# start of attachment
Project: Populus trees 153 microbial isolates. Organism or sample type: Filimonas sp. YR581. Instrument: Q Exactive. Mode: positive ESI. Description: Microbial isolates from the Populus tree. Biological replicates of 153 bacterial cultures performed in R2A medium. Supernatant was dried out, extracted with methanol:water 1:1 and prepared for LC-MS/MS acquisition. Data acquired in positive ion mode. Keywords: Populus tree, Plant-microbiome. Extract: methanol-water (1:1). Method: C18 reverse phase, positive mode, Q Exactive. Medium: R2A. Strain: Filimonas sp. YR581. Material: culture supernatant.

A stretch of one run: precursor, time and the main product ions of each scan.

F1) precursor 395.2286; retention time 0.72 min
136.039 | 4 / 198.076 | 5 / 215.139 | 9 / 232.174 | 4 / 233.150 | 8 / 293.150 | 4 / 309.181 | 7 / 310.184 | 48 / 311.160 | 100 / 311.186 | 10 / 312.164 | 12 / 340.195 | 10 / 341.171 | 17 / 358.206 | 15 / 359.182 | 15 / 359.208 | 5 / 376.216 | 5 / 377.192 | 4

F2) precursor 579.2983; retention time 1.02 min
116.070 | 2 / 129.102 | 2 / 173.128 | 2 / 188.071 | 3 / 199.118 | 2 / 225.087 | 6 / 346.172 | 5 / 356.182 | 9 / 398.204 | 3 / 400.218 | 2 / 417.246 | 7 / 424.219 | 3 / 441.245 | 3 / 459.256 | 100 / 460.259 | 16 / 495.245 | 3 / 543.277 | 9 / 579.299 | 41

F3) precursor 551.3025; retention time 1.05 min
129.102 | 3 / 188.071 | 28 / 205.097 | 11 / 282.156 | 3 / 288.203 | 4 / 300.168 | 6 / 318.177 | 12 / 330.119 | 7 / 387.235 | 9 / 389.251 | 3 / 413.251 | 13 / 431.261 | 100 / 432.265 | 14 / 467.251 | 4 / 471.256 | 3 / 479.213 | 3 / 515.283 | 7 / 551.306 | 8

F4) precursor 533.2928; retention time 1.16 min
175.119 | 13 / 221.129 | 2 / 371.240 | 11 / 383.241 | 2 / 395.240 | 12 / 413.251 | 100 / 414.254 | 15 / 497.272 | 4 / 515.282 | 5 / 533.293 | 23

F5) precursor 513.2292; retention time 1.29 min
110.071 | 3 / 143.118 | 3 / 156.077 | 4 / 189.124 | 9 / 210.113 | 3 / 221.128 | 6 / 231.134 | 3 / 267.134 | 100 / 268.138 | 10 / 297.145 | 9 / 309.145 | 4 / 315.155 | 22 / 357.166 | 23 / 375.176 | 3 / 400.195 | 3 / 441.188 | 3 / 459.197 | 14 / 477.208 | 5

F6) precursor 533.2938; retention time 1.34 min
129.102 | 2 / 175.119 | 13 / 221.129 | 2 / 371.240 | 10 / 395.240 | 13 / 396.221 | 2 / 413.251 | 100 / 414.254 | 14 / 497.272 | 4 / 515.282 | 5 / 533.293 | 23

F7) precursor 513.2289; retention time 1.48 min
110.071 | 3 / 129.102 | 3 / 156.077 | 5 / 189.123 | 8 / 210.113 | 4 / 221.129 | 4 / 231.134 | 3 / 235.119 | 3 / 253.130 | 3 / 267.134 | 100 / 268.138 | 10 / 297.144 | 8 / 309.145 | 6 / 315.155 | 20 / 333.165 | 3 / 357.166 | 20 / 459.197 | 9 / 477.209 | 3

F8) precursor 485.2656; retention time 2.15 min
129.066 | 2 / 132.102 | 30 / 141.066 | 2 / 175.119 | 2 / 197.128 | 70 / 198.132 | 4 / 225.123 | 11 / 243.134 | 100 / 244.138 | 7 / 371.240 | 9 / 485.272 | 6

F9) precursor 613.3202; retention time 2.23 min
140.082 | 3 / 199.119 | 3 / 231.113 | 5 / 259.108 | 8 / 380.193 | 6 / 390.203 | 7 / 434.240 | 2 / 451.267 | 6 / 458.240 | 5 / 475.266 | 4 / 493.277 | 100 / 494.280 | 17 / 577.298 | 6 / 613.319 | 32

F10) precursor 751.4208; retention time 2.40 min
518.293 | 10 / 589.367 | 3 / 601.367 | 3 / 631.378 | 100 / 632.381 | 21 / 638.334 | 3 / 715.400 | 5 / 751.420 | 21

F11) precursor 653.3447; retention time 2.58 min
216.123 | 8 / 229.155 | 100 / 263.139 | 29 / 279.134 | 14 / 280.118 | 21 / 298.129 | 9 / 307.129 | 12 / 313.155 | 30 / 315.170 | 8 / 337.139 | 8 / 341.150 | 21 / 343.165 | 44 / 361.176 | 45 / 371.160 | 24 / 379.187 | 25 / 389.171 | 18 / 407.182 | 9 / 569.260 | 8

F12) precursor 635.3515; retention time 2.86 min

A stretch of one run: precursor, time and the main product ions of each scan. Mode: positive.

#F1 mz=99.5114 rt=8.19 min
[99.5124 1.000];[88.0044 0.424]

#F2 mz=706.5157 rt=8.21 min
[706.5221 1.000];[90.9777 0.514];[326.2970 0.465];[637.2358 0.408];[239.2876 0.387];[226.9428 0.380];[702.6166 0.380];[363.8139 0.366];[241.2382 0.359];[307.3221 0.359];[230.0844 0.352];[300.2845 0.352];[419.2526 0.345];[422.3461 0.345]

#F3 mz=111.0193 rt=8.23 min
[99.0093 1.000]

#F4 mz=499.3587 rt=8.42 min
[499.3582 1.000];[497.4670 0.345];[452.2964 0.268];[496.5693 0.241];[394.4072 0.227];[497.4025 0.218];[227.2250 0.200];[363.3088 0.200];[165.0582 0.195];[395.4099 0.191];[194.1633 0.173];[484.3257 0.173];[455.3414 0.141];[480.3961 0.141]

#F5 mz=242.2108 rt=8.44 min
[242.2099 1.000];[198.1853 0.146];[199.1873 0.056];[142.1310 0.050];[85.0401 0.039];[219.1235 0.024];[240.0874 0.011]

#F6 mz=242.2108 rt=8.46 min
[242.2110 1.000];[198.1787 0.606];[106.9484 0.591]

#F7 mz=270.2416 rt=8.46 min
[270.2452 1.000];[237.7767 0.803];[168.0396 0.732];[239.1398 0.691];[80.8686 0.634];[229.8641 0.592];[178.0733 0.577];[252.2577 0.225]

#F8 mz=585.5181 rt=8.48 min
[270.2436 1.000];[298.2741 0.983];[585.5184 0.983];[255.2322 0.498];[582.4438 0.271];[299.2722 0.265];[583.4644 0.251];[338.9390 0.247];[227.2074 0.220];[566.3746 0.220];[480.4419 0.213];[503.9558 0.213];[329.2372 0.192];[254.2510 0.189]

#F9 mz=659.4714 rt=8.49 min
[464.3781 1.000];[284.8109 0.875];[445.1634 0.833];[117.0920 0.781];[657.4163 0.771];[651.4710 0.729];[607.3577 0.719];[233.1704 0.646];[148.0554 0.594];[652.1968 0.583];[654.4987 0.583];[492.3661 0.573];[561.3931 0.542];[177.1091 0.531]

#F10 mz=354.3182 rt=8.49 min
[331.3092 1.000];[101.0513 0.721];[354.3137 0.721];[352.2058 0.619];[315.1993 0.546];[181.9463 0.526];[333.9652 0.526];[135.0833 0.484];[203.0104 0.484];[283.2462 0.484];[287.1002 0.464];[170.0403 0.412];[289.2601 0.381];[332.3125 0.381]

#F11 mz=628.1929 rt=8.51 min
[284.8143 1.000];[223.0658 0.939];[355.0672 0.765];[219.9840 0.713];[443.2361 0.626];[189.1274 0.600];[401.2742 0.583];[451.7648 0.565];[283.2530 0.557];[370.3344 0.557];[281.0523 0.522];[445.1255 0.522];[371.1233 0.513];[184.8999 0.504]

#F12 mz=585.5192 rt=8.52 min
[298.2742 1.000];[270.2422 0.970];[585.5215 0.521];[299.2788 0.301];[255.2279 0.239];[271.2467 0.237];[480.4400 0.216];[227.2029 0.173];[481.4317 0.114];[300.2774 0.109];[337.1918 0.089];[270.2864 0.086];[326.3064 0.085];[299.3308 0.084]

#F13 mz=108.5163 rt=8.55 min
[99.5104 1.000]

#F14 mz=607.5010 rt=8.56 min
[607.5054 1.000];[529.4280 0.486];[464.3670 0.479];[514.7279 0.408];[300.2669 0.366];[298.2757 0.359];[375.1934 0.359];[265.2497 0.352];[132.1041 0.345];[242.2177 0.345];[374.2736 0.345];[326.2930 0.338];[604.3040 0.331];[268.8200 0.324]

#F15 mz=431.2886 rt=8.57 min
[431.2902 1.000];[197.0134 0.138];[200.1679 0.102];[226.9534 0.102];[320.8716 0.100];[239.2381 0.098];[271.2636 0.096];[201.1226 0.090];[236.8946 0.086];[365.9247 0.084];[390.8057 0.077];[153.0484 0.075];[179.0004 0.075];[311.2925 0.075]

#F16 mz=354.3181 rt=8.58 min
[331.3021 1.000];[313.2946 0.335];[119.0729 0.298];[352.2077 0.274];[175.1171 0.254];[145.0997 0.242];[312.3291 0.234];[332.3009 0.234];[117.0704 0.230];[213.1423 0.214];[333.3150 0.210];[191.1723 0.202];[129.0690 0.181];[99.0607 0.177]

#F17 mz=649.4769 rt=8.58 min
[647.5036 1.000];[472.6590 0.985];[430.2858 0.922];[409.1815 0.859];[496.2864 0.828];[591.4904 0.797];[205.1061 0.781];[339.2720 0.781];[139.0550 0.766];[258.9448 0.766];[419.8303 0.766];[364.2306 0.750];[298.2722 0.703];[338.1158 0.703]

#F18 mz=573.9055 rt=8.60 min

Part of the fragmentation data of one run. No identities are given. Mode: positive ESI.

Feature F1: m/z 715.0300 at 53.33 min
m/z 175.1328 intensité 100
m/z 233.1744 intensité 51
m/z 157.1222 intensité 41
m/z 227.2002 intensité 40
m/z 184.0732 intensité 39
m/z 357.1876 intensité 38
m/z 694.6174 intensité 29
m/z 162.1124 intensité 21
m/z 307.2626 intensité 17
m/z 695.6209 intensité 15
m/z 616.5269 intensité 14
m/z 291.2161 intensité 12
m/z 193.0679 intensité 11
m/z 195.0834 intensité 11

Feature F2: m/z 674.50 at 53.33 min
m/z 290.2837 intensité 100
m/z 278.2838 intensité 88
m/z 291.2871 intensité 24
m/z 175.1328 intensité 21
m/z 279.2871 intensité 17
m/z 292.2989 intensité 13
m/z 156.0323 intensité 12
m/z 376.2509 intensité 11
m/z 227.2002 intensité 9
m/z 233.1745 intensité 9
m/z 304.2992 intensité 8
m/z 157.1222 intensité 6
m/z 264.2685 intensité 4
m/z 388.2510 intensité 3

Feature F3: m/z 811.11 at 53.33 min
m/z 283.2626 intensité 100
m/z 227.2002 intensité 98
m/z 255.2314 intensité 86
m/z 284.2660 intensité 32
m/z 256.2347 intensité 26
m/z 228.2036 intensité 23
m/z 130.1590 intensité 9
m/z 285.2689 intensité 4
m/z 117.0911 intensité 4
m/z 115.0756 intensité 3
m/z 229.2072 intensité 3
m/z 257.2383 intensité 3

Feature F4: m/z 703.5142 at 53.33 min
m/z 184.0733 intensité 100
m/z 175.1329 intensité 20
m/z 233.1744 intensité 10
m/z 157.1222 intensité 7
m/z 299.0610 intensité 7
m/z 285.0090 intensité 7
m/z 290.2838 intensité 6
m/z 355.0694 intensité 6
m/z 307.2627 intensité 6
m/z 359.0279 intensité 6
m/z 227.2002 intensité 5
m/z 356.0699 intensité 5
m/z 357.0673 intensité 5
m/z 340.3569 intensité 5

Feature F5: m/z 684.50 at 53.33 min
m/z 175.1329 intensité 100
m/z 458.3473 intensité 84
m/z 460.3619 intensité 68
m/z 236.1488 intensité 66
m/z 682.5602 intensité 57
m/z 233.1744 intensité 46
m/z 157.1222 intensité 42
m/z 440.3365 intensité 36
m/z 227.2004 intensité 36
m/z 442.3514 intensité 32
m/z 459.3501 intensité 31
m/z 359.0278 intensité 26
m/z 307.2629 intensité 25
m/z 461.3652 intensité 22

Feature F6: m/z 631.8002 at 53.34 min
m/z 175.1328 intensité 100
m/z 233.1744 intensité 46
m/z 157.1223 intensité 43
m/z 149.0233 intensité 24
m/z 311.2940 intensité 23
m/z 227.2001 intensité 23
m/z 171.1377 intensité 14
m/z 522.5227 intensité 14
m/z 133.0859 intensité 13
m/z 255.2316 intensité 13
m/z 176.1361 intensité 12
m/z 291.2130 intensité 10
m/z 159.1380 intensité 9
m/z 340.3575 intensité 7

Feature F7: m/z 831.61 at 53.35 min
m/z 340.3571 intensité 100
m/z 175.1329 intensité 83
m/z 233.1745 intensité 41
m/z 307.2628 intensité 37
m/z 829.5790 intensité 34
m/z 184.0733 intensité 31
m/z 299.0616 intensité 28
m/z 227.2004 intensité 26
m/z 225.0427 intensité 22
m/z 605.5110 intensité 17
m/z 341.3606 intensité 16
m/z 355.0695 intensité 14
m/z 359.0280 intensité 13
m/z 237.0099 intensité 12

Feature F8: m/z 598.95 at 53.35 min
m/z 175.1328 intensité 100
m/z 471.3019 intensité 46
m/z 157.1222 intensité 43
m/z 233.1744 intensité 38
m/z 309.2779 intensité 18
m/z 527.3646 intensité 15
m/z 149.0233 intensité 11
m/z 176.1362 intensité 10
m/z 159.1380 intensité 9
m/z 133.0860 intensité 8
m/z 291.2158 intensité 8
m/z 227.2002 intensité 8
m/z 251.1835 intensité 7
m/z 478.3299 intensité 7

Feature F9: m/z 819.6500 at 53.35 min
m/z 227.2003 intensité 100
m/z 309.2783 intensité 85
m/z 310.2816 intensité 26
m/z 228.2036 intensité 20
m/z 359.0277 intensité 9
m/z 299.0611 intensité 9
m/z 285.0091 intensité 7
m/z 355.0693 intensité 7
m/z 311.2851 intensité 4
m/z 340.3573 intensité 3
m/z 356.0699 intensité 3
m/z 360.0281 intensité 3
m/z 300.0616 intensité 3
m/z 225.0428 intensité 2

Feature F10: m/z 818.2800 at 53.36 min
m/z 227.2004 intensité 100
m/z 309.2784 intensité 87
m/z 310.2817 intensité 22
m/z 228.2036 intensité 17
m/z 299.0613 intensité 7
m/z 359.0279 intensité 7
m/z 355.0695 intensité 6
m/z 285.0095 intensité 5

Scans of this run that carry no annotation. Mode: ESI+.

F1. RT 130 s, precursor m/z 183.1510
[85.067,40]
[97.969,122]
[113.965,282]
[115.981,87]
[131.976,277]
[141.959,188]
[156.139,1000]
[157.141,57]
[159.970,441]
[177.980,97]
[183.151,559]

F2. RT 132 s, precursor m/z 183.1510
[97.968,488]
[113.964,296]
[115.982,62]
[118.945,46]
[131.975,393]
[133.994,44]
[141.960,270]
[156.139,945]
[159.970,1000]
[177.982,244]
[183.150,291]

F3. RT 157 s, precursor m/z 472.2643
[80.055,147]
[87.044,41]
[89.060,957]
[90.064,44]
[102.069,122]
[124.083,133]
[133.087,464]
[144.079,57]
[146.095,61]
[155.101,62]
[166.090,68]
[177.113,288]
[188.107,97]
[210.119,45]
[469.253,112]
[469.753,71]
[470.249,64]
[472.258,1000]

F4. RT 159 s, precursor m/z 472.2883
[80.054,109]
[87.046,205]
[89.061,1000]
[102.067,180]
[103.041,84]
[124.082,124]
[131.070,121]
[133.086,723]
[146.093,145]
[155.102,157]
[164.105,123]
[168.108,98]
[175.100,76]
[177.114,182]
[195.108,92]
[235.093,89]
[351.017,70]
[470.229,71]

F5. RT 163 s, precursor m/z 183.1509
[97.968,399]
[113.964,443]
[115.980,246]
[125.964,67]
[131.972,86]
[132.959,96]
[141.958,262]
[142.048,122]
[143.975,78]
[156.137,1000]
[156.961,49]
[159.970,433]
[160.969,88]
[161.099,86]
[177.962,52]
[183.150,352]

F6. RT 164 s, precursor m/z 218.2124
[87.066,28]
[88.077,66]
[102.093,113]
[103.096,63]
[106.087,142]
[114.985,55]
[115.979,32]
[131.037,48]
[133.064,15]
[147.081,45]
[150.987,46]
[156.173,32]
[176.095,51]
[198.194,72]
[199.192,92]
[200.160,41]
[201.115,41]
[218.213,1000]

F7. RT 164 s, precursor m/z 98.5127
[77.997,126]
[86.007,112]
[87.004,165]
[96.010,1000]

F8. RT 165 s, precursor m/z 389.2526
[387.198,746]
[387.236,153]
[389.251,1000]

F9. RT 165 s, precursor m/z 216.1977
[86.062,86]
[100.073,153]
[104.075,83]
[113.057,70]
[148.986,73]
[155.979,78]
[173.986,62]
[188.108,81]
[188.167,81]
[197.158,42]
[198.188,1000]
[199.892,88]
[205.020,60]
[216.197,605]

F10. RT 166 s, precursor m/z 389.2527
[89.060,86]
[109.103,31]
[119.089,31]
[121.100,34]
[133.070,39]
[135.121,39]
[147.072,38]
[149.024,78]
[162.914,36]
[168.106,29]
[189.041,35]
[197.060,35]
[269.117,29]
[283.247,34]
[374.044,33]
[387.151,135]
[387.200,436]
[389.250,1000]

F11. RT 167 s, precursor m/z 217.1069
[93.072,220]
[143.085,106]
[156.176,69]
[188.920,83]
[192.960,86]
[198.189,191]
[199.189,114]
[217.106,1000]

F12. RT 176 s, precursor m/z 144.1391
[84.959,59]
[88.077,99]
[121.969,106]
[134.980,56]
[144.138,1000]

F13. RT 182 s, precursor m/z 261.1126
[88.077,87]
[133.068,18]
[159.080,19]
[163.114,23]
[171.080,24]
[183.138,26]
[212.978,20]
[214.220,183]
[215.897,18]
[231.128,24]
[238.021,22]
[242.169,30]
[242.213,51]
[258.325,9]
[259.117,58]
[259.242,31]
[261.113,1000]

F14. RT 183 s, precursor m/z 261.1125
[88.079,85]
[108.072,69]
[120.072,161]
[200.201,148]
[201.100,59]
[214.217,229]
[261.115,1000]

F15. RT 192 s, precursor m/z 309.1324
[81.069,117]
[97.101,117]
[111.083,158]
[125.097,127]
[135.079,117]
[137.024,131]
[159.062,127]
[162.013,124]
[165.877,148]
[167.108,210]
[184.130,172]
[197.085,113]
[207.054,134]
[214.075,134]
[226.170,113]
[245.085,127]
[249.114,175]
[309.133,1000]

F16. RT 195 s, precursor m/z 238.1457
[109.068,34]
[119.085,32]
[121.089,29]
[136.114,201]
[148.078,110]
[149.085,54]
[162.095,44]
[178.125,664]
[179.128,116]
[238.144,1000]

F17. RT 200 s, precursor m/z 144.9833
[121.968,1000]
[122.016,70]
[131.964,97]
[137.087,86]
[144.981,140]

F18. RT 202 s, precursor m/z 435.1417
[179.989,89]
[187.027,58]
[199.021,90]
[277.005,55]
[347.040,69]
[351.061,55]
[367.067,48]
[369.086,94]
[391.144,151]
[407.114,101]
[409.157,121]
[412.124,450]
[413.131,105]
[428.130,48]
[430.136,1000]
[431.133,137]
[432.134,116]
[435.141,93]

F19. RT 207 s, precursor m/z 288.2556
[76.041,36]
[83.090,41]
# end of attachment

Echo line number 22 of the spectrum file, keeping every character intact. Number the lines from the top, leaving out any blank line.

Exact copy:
518.293 | 10 / 589.367 | 3 / 601.367 | 3 / 631.378 | 100 / 632.381 | 21 / 638.334 | 3 / 715.400 | 5 / 751.420 | 21